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Like it or not, the Internet today is largely funded by advertising. In exchange for free content, millions of websites run advertising campaigns to help pay the bills and keep their unique content flowing. One popular alternative is the paywall although I'd venture a guess that people loathe it even more than the ad-supported model.
Google is now experimenting with a new way to fund the web that eliminates ads on your favorite websites if you're willing to cough up a small monthly donation. It's called Contributor and specifically, it would let users choose to donate $1, $2 or $3 each month in exchange for getting rid of all Google-served ads on participating websites.
Contributors will either see a personal thank-you message or a pixel pattern where ads would normally be placed.
Donations are handled through a user's Google account and would partially go to the participating sites that a user visits (Google will keep a cut, naturally). Publishers will also receive payments through their Google advertising accounts.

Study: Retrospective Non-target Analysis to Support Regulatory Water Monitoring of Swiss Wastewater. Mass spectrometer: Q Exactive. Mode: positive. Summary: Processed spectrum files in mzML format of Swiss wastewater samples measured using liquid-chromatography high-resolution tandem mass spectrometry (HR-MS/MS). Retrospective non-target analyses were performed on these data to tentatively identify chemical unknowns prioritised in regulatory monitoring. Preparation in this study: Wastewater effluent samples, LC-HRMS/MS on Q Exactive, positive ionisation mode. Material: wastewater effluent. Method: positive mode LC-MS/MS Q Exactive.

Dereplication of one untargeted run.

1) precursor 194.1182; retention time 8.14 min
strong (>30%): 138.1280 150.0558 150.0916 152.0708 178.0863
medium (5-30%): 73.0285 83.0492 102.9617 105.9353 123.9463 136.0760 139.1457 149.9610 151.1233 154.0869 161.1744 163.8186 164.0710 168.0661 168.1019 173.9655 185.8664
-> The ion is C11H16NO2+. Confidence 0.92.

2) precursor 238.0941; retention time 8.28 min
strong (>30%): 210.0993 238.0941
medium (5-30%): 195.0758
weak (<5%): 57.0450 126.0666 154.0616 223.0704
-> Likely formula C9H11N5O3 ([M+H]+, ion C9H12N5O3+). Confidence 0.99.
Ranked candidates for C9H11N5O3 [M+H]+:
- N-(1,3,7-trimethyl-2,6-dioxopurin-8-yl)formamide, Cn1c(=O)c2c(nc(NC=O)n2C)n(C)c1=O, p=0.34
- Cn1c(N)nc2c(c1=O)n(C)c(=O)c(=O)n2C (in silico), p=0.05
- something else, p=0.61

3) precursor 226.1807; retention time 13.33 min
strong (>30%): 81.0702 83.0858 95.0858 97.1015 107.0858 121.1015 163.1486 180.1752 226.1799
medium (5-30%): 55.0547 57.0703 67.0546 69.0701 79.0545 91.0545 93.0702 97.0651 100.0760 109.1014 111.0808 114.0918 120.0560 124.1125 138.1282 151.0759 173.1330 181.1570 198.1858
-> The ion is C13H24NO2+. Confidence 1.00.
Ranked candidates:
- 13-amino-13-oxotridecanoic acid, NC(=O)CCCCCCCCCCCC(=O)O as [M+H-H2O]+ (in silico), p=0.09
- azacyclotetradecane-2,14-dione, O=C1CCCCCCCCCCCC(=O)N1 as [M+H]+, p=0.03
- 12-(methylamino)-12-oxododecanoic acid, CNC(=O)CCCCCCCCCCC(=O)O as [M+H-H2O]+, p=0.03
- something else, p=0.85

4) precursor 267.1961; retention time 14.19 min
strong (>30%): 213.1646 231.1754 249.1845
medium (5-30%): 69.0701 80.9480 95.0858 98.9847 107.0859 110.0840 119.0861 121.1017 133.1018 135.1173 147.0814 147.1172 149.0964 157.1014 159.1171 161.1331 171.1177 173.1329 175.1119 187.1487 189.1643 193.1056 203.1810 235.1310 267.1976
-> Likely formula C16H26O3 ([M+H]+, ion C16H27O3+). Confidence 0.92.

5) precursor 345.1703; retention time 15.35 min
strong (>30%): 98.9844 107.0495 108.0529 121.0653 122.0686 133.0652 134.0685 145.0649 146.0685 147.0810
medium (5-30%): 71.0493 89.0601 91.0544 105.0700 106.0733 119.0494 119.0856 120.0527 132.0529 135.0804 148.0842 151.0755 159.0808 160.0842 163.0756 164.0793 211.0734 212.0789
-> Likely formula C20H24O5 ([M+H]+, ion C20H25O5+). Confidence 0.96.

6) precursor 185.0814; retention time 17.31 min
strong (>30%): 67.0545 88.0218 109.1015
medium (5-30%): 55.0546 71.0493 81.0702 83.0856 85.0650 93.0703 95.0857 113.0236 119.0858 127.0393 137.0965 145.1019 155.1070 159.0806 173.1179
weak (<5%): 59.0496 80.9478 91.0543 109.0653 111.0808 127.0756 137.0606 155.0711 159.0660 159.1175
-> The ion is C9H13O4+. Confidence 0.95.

Google Contributor is launching with 10 publishing partners initially and will be invite-only for the time being. Early partners include Mashable, Urban Dictionary, Imgur and the Onion among others.
It's worth reiterating that donations will only remove Google-served ads; any other third-party advertising that a site has in place will still be shown.
While not an entirely new concept among popular websites, Contributor is a surprising move on Google's part when you consider much of the company's revenue is derived from advertising. Reducing ad impressions seems like risky business which is perhaps why they're starting out small.
I imagine some of you are asking why anyone would bother with Contributor when free ad-block programs can essentially pull off the same thing. The way I see it, it's similar to why people pay for services like Netflix, Hulu Plus, Spotify, Rhapsody, and so on. That content can also be found on the web free of charge and while I'm sure most prefer the convenience they afford, I'm sure there are at least some that pay to support the work of the actors and artists they love.